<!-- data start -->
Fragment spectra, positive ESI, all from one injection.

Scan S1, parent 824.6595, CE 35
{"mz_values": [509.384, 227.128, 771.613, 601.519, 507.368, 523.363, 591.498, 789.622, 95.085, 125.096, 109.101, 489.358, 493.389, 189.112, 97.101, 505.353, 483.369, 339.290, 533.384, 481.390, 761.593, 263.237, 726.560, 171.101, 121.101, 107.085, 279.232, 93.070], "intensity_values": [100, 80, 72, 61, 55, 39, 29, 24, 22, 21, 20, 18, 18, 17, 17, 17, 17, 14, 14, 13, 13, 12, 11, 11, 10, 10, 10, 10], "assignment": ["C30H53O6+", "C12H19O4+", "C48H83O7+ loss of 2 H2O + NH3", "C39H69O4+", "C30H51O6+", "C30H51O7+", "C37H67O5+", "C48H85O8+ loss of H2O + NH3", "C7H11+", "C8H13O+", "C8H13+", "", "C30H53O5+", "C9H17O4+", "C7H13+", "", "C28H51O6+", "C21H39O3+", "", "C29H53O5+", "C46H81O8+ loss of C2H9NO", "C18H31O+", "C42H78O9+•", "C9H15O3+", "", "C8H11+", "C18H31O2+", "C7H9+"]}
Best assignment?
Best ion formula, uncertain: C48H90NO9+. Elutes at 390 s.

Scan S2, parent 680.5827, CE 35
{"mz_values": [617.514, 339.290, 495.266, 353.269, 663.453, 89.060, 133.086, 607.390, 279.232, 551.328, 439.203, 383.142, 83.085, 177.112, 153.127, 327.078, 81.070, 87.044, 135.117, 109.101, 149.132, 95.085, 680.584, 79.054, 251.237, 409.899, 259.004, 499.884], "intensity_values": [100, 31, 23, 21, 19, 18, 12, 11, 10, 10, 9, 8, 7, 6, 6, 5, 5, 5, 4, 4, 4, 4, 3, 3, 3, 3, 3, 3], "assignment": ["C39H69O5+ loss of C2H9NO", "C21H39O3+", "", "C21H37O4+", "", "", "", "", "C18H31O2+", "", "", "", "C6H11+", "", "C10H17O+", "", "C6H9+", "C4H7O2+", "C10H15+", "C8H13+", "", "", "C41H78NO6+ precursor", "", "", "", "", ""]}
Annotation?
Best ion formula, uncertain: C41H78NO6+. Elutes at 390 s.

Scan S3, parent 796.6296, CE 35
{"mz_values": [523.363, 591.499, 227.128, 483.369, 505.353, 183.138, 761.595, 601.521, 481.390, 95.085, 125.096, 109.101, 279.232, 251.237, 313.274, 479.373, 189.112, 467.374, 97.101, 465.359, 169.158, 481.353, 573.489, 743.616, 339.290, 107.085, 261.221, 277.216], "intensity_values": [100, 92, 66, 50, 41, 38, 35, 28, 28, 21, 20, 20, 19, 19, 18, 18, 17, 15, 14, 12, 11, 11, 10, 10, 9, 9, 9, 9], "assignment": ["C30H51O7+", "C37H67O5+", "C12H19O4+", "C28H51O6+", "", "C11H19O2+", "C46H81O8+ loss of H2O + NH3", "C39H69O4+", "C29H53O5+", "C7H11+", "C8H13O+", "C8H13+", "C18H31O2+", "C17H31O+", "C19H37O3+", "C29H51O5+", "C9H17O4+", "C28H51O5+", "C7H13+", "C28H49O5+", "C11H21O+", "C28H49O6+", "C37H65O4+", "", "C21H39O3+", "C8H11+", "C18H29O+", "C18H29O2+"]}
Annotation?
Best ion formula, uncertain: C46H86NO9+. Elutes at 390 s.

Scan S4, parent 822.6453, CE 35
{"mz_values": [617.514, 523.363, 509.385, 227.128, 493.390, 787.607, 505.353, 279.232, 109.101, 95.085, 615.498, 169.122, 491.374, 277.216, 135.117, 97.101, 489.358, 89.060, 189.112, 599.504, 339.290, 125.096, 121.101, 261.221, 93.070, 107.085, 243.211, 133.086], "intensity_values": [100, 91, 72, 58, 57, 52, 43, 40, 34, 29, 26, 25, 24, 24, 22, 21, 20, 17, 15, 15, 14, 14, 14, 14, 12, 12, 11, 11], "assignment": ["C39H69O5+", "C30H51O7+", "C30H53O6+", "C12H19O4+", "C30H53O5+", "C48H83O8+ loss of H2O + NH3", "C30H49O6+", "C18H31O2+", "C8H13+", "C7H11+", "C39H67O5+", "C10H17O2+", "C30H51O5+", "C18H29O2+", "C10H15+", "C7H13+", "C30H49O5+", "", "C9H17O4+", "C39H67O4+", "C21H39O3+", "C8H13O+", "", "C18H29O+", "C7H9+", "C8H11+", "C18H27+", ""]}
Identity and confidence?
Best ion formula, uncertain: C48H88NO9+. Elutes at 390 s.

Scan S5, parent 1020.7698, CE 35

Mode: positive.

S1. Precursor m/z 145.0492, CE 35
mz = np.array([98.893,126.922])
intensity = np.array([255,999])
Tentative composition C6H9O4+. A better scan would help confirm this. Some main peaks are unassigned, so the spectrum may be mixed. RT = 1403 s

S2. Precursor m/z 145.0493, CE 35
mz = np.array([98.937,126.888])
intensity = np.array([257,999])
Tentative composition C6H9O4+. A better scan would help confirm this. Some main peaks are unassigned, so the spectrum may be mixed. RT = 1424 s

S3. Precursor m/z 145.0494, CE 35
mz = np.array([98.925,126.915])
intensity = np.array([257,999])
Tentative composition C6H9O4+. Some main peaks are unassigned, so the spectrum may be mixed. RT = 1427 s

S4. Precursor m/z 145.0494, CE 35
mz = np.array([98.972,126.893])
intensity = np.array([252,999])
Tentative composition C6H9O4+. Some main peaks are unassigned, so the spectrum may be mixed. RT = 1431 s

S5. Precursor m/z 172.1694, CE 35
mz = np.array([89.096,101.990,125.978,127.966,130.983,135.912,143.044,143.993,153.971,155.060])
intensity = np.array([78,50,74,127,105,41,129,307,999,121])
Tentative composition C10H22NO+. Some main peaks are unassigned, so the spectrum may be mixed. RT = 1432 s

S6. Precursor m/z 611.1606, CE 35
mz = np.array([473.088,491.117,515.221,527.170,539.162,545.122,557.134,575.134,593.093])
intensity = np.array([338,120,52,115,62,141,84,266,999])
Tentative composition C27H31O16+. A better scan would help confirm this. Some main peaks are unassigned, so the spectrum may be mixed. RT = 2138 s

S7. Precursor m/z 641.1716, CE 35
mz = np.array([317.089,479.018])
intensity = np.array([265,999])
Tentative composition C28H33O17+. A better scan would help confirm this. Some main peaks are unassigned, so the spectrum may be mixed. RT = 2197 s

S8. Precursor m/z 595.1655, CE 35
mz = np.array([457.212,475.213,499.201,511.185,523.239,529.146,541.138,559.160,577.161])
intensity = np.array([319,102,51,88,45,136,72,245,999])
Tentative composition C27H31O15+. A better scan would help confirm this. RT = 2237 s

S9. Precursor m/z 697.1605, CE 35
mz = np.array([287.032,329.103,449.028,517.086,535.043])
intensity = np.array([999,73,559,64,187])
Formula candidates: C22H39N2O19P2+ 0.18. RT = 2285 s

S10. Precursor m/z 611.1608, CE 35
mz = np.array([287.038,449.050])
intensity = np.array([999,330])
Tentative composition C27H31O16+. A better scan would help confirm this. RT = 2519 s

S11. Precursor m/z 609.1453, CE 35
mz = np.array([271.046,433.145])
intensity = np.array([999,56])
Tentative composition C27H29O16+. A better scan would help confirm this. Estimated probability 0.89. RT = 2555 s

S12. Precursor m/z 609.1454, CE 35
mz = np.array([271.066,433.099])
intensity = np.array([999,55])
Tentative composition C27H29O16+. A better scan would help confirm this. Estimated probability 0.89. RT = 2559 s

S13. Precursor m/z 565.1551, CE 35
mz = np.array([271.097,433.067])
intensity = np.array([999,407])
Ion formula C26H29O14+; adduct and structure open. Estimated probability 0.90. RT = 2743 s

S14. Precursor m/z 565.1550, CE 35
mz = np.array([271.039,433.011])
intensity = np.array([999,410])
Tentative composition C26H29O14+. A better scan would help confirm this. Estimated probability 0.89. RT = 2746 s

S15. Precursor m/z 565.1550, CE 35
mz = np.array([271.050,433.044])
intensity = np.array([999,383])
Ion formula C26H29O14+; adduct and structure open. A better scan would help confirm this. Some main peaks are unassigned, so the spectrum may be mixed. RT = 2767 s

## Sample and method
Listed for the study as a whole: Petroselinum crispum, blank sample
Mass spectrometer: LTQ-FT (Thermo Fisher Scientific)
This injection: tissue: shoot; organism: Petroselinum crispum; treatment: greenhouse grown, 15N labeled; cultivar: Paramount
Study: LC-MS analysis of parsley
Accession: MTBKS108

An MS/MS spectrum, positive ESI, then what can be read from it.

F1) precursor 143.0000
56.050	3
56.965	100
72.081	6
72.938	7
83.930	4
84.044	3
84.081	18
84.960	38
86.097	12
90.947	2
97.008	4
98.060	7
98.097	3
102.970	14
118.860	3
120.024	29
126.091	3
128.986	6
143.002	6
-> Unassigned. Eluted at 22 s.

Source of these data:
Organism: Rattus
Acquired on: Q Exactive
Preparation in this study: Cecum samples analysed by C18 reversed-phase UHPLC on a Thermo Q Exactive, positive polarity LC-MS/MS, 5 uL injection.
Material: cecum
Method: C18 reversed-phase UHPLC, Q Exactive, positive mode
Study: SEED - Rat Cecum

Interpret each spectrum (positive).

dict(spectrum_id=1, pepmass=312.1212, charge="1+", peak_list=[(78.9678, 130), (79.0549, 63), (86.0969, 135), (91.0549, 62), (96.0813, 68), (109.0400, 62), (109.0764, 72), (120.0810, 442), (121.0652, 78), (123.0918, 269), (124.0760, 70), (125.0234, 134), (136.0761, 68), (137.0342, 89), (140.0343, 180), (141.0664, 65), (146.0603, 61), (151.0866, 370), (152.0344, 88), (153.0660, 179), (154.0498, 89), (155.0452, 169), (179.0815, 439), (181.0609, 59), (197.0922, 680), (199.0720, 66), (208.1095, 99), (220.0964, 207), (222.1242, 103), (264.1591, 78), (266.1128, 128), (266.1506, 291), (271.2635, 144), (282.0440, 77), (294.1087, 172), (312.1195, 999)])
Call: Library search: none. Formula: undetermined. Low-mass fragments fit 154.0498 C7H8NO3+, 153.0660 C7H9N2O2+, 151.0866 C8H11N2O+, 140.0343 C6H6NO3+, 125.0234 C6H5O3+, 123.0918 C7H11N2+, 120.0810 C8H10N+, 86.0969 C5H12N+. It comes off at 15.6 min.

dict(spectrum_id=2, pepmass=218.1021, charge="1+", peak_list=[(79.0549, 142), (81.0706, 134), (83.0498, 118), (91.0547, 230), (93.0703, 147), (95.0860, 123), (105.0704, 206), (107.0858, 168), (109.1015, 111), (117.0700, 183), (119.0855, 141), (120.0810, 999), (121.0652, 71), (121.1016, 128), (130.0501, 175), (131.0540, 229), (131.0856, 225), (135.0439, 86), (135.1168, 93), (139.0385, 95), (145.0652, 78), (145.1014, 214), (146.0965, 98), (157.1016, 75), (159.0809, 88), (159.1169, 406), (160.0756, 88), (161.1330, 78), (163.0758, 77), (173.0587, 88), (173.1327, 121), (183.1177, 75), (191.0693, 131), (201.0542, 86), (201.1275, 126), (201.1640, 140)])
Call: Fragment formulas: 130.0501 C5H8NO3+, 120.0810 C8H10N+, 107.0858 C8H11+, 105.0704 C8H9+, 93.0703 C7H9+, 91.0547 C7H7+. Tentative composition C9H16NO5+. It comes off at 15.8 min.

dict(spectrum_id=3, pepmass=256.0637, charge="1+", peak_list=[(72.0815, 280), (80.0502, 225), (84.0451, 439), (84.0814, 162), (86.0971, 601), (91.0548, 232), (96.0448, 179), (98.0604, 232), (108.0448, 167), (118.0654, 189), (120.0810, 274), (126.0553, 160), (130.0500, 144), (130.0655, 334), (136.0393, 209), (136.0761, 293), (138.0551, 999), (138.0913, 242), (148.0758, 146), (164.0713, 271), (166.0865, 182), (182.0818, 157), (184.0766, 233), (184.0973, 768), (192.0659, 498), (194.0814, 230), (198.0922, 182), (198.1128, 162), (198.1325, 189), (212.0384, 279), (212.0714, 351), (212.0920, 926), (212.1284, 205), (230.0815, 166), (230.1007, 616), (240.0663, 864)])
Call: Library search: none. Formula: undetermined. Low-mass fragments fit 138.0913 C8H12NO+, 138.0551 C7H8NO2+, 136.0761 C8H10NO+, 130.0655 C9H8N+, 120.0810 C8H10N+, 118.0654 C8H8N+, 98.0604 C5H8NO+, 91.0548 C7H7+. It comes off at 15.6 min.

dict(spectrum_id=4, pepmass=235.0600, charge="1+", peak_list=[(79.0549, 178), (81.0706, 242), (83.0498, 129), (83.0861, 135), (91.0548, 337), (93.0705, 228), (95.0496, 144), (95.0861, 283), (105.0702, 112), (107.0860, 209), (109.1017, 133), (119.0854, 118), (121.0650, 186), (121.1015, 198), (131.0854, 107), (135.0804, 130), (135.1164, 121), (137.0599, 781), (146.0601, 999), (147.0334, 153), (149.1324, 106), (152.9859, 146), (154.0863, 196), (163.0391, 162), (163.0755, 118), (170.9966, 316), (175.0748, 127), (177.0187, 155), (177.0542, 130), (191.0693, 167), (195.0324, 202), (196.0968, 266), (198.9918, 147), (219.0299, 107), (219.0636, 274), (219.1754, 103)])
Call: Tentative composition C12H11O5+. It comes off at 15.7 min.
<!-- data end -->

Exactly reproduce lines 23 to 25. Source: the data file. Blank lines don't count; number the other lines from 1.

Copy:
Tentative composition C6H9O4+. A better scan would help confirm this. Some main peaks are unassigned, so the spectrum may be mixed. RT = 1403 s

S2. Precursor m/z 145.0493, CE 35
mz = np.array([98.937,126.888])